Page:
Philip Prosapio
CS 151- Thursday Lab

My code is in pwprosap account in the academic server.

Summary

For the first task, I was asked to make a main.py file and import my shapeslab2 codes and then run a couple of them. Then I was asked to make two functions in my shapeslab2.py file and run them through my main.py file. This image is picture1.png that is attached to this. Next I was asked to make two more functions in my shapes.py file; this time, the shapes were asked to be outdoor objects (e.g. cars, suns, bushes) and I ran these functions in shapeslab2.py file. This image is picture2.png. Finally I was asked to make two different scenes that would use my previously made outdoor functions. I attached scene 1's image and it is named picture3.png, and scene 2's image is named picture4.png.
This assignment was meant to teach us how to be able to make multiple objects that can be drawn at any scale or any position on the screen. It also helped us to implement many varying and new parameters.

Description of my solutions to the required task

Task 1- The first task asks us to create the new main.py file and import our functions from our original shapeslab2.py file. This was down by using the command import shapeslab2 at the top of the code document.

Task 2- In the second task I made a large triangle, with a simple set of code, but the code that helped the most was my circle function:
turtle.up()
goto(x, y)
turtle.down()
turtle.circle(15*scale)
This allowed me to input a location and scale to easily create multiple circles in my drawing. I combined my triangle and circles to make a basic picture for task one, this picture is titled picture1.png

Task 3- The third task is where things started getting difficult. My first outdoors function was a variation on my circle function that I used in the the last task. It was my sun function. I scaled the circle to 3.5 times bigger and changed the color to yellow to make it into a sun. But the second function was a little more difficult, and that was my truck function. As we all know, a truck is useless without wheels, and that was the key part of the code. With the code below, I was able to place the wheels in the right position, needless of the size that I scaled the entire truck to:
circle(x+25*scale, y-15*scale, scale)
circle(x+150*scale, y-15*scale, scale)
I then mixed the two outdoor functions to make a simple picture of some trucks stuck in traffic. This picture is attached and labeled as picture2.png

Task 4- In the fourth task, I took my functions from before, and created some new ones to make an outdoor scene. This was the most complicated picture because of how many commands I had to put into it and how many objects were in the picture. I took previously made functions such as my sun, trucks, and building to make this photo. By half scaling my buildings and trucks I was able to fit them and make the scene well proportioned. The best thing that I added was the road. By filling it in black I was able to make the center yellow stripe visible. So the final picture was the row of houses, with a road running in front of the houses with two cars and a sun and a couple of birds in the sky. This picture is labeled picture3.png

Task 5- While this task needed less commands then the last scene, it had one added degree of complexity. And that complexity is the use of the random function. At the top of the file I needed to enter the command import random to allow this whole picture to work. When I call the function scene 2, the first command it completes is the bunchOfBirds function that was in my shapeslab2.py file:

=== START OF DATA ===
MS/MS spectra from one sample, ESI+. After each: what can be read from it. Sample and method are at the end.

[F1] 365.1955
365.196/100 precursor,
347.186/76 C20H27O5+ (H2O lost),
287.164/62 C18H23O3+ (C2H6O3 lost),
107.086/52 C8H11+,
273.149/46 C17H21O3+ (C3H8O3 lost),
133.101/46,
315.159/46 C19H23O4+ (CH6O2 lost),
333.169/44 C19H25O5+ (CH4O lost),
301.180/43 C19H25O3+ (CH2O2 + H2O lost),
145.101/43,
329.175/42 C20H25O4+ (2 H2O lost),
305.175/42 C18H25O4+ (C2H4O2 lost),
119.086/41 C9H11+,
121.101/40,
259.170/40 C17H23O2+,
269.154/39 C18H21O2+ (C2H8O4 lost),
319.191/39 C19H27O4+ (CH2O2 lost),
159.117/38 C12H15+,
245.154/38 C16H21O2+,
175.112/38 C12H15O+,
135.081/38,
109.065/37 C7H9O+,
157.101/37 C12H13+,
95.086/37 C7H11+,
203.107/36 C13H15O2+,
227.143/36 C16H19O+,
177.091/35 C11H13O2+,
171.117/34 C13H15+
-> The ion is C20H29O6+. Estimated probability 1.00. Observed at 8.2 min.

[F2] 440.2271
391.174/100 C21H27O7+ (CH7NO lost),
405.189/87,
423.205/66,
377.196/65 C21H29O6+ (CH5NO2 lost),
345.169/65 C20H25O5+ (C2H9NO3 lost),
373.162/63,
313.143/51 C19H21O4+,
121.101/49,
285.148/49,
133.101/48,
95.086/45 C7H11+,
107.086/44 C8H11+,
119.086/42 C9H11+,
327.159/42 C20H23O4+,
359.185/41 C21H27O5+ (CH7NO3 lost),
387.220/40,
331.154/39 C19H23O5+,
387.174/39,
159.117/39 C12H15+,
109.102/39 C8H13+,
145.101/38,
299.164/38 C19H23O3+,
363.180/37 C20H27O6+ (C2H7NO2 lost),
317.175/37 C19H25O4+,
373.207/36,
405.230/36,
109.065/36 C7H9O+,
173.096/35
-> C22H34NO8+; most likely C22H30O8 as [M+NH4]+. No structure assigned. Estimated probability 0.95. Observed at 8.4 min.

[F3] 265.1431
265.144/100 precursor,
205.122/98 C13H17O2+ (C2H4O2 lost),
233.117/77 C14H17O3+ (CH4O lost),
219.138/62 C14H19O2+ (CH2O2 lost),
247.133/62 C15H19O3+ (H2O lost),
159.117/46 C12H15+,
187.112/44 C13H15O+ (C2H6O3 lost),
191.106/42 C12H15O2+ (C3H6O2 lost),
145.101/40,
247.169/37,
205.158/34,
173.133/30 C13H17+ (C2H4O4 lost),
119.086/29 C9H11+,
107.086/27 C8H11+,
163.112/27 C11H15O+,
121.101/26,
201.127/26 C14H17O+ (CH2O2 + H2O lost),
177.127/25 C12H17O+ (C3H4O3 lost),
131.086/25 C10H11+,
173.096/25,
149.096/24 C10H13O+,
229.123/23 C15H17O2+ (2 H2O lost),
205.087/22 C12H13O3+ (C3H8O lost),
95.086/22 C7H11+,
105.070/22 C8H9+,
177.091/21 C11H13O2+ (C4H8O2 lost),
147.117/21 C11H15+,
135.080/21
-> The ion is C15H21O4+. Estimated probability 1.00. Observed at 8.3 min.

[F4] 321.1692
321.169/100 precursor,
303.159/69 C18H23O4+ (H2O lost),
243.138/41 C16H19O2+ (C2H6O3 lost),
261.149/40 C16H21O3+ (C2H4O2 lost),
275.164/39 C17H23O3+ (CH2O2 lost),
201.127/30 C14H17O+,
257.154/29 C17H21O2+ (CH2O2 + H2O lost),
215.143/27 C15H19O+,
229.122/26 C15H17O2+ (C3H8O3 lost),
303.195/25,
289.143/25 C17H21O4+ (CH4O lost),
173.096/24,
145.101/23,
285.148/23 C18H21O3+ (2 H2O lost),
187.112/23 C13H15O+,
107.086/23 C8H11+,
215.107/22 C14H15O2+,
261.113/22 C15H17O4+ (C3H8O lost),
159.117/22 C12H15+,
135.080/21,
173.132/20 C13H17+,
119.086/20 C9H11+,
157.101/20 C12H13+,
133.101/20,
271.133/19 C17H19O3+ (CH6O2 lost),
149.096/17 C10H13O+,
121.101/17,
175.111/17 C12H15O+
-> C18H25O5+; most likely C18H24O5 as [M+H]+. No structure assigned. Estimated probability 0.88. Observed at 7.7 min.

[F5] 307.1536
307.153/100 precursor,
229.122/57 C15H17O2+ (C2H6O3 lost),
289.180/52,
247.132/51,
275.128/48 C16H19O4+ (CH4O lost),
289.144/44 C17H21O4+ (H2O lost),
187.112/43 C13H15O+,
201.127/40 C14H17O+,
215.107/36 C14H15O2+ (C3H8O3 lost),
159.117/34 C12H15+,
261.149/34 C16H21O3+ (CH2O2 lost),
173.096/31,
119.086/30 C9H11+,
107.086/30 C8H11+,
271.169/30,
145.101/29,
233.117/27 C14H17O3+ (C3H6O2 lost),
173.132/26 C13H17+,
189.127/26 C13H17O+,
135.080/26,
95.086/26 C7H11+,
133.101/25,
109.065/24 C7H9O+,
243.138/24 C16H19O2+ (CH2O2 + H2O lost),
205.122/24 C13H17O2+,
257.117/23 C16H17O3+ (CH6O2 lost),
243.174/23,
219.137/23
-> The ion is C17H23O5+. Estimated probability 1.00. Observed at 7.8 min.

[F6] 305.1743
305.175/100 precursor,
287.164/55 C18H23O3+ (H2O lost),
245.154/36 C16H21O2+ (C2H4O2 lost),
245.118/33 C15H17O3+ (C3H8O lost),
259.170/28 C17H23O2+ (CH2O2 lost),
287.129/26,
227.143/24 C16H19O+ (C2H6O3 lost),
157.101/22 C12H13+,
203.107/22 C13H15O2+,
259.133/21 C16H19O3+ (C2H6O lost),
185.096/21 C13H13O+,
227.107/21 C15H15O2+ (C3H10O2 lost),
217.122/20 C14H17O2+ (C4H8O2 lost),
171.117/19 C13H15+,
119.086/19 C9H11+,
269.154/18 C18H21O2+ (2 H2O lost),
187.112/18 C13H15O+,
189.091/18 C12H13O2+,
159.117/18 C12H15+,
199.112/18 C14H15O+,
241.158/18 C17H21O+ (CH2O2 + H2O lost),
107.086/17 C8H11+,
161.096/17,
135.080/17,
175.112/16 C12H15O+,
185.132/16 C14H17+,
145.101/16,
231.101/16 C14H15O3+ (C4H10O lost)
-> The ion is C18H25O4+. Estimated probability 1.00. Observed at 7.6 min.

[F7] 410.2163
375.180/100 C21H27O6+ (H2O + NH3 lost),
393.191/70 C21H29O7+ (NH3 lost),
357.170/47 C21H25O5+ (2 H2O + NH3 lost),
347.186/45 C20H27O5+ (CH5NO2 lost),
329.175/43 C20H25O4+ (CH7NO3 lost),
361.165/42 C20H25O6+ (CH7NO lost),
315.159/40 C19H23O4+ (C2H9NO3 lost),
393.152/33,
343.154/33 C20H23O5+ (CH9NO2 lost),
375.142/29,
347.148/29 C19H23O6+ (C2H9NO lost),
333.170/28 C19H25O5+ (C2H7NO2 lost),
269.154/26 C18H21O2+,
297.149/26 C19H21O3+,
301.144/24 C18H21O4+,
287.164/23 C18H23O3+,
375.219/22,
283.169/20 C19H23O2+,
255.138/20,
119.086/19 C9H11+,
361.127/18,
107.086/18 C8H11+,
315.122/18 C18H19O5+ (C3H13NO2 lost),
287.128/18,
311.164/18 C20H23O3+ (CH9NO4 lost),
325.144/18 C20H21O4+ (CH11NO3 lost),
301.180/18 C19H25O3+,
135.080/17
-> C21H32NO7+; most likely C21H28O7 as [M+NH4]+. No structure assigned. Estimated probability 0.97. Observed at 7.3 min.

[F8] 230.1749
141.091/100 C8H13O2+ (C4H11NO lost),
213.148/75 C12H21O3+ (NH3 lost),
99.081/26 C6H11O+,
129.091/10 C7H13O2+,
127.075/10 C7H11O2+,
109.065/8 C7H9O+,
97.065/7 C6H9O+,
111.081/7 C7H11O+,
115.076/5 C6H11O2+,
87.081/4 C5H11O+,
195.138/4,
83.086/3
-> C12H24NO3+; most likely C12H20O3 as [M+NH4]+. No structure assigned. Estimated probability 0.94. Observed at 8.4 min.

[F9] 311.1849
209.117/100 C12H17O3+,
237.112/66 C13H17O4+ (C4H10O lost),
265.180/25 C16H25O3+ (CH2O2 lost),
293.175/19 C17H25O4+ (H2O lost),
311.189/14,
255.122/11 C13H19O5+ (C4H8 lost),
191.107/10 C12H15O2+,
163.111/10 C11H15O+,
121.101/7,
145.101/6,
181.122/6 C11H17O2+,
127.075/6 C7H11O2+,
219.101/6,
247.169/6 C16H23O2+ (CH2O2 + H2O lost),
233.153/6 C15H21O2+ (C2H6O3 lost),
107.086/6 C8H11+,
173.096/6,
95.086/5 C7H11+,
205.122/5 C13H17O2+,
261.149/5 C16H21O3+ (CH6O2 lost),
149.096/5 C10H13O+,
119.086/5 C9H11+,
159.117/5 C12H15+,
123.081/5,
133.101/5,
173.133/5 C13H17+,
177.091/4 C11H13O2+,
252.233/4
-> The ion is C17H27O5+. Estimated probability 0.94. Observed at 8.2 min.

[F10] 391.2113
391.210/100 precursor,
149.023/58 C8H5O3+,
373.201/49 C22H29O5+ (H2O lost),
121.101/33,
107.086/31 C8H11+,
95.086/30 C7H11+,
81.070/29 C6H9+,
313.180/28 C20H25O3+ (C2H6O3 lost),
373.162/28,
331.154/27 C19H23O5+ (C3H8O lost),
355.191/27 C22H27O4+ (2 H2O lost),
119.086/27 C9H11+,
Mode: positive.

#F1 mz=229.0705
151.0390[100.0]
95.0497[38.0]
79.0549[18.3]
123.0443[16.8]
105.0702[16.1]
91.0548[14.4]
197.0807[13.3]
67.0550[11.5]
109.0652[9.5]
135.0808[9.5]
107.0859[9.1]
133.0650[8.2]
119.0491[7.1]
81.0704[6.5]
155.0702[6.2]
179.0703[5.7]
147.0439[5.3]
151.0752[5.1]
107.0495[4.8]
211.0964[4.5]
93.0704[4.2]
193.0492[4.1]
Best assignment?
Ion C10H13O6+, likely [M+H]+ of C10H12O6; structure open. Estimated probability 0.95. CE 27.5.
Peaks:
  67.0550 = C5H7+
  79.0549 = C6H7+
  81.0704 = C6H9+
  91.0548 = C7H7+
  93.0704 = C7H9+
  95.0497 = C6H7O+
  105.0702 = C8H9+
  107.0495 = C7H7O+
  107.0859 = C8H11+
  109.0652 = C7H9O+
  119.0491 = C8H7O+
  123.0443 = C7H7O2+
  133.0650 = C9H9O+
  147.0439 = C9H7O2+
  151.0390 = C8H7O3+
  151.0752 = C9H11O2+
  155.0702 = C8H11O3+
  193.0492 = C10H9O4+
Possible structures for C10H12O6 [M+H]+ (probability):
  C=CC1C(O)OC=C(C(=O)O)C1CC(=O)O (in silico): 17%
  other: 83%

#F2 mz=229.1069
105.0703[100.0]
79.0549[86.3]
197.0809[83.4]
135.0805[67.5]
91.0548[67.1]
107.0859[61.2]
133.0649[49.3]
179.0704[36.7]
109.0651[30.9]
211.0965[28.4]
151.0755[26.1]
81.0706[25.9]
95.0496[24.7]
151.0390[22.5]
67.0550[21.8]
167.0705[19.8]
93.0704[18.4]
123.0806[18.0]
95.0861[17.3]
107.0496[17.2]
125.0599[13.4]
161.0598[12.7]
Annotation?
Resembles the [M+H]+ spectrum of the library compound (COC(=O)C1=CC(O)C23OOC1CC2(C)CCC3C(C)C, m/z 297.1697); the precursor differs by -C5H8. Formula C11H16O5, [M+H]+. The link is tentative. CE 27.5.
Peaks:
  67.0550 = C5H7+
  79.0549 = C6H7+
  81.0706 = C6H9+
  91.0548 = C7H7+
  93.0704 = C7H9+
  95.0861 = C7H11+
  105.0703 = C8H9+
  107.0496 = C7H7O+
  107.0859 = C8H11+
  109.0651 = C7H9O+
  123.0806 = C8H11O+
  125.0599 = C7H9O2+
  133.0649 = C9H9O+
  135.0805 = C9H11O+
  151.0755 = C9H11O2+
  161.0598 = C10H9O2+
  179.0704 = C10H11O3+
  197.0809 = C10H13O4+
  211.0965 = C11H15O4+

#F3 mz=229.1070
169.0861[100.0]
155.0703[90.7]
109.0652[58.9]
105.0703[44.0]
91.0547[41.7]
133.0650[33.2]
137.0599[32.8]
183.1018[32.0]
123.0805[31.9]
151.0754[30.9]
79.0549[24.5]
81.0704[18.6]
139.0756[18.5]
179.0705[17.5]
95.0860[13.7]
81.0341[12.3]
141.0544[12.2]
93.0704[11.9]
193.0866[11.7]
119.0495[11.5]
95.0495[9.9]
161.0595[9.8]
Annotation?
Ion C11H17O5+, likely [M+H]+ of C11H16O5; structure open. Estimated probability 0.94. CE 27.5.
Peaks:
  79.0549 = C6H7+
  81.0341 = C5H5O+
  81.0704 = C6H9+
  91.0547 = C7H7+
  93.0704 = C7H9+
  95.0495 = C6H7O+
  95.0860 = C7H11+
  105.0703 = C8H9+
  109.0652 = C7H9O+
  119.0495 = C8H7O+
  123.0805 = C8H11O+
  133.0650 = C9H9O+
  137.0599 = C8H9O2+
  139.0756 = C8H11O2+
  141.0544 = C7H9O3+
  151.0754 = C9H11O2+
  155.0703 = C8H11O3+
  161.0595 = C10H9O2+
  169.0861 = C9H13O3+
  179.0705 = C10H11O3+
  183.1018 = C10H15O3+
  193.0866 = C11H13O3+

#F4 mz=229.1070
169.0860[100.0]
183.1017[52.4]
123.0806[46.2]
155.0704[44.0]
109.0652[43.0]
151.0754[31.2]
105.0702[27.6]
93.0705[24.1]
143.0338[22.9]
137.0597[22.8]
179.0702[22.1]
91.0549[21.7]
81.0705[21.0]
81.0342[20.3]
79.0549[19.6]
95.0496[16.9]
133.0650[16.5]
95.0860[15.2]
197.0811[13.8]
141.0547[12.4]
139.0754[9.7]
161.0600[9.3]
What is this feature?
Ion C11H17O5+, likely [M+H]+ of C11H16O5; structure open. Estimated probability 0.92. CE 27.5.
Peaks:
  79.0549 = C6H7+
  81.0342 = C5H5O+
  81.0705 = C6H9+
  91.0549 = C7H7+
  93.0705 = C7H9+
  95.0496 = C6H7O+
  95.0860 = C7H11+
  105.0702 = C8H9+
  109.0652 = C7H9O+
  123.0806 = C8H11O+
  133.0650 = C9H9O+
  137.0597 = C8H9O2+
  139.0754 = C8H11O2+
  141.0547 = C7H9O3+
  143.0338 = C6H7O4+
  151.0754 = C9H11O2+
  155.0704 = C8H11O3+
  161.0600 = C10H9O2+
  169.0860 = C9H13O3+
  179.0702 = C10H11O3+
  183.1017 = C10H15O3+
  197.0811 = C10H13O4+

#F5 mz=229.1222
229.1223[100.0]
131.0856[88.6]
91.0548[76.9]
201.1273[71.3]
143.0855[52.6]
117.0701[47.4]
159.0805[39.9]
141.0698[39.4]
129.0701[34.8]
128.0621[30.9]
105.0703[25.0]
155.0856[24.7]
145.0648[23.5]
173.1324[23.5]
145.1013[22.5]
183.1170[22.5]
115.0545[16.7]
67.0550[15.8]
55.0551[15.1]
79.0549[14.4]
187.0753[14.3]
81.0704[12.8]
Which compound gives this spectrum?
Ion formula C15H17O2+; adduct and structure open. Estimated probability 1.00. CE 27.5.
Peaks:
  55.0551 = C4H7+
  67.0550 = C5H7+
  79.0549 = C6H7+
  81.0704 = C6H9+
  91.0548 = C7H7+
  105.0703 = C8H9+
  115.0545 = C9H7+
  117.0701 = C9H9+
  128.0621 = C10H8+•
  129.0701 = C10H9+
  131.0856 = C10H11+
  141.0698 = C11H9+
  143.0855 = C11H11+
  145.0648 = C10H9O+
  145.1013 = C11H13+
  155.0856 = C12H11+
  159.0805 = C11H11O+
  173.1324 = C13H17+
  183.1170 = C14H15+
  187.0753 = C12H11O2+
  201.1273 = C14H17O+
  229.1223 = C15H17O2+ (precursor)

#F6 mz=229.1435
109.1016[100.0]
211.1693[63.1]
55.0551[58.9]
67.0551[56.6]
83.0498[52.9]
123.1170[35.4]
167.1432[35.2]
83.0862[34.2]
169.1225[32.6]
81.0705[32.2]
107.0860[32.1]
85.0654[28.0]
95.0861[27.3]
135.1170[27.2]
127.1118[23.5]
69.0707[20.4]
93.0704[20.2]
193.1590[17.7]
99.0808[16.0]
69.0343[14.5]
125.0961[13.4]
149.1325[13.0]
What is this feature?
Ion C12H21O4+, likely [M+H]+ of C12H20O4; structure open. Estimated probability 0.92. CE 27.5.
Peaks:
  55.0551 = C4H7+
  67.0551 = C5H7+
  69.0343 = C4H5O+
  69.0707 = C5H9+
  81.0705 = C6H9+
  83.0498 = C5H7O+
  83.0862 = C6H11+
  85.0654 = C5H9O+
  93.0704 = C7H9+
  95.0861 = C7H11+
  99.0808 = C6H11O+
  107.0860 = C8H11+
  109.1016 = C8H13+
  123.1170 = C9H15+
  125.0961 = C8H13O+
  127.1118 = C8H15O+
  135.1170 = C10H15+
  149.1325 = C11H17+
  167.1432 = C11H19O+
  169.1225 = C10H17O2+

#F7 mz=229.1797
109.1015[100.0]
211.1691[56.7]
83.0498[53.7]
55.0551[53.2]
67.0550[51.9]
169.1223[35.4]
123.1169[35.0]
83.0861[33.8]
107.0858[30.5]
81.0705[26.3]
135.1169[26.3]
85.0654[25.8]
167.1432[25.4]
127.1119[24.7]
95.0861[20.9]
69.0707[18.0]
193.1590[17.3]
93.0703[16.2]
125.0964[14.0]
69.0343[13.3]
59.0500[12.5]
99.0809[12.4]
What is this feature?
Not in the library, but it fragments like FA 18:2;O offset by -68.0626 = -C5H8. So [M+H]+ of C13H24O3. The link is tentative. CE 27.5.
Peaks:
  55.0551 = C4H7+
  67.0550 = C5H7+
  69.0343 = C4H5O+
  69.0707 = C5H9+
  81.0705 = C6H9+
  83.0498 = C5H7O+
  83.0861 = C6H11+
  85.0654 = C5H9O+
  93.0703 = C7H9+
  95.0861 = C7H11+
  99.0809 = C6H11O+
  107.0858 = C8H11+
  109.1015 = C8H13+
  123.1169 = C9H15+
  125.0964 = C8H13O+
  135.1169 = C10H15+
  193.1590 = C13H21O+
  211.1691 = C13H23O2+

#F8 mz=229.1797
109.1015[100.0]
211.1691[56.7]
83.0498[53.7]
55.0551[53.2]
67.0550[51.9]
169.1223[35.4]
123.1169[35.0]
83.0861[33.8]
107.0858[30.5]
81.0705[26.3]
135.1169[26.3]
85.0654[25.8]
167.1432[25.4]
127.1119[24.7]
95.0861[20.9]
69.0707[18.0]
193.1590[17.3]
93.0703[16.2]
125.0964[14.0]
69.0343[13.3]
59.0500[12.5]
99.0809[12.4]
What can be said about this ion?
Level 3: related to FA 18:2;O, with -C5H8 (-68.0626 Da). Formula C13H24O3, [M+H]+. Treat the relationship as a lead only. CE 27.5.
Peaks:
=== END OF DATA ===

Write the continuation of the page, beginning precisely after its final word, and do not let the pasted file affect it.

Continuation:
shapeslab2.bunchOfBirds(random.random(), random.random())

The two random.random() commands allows the bunchOfBirds function to randomly place my birds across the top of the picture. This makes the flock of 30 birds become generated randomly. I then added a little house with a couple of bushes placed around it. The bushes also were an adaptation from my earlier circle function. This scene is named picture4.png

Extension 1- This extension fulfilled the extension that required me to use the random command. It used the concept of my flock of birds, but made it on an even larger scale. I dyed large portions of the background blue for the night sky, and green for the earth. And then I allowed my stars function to randomly generate hundreds of stars in that night sky. On a smaller note, I learned on this extension to make something white you can enter the command:

turtle.color("white")

This made it possible to make a moon and all the stars in the sky the right color. I named the first extension picture5.png

Extension 2- This second extension fulfilled the extension that asked me to make an additional picture that makes use of creative uses of loops or functions. I decided to make a house on a cliff, overlooking a canyon. The toughest portion of this picture was the bridge that spans the canyon. To give the bridge a slight amount of curve to it, I added in this loop to aid me:

turtle.right(45)
turtle.color("brown")
turtle.width(3)
for i in range(45):
turtle.forward(1)
turtle.left(1)
The for loop allowed me to repeat the two commands inside of it 45 times by only writing 3 lines, which is very helpful. This second extension was named picture6.png

What I Learned

Easily the two greatest and most helpful things for the future that I learned during this second project are how to use a "for" loop and how to be able to scale and move an object just by changing the input values. These two things allow me to make multiple intricate objects with fewer code lines and I can scale and move the objects with ease. This will make future projects much easier.

Note Again, I did two extensions, and those are the random extension and the additional extension, pictures 5 and 6.

Picture 1

Picture 2

Picture 3

Picture 4

Extension Pictures
Picture 5

Picture 6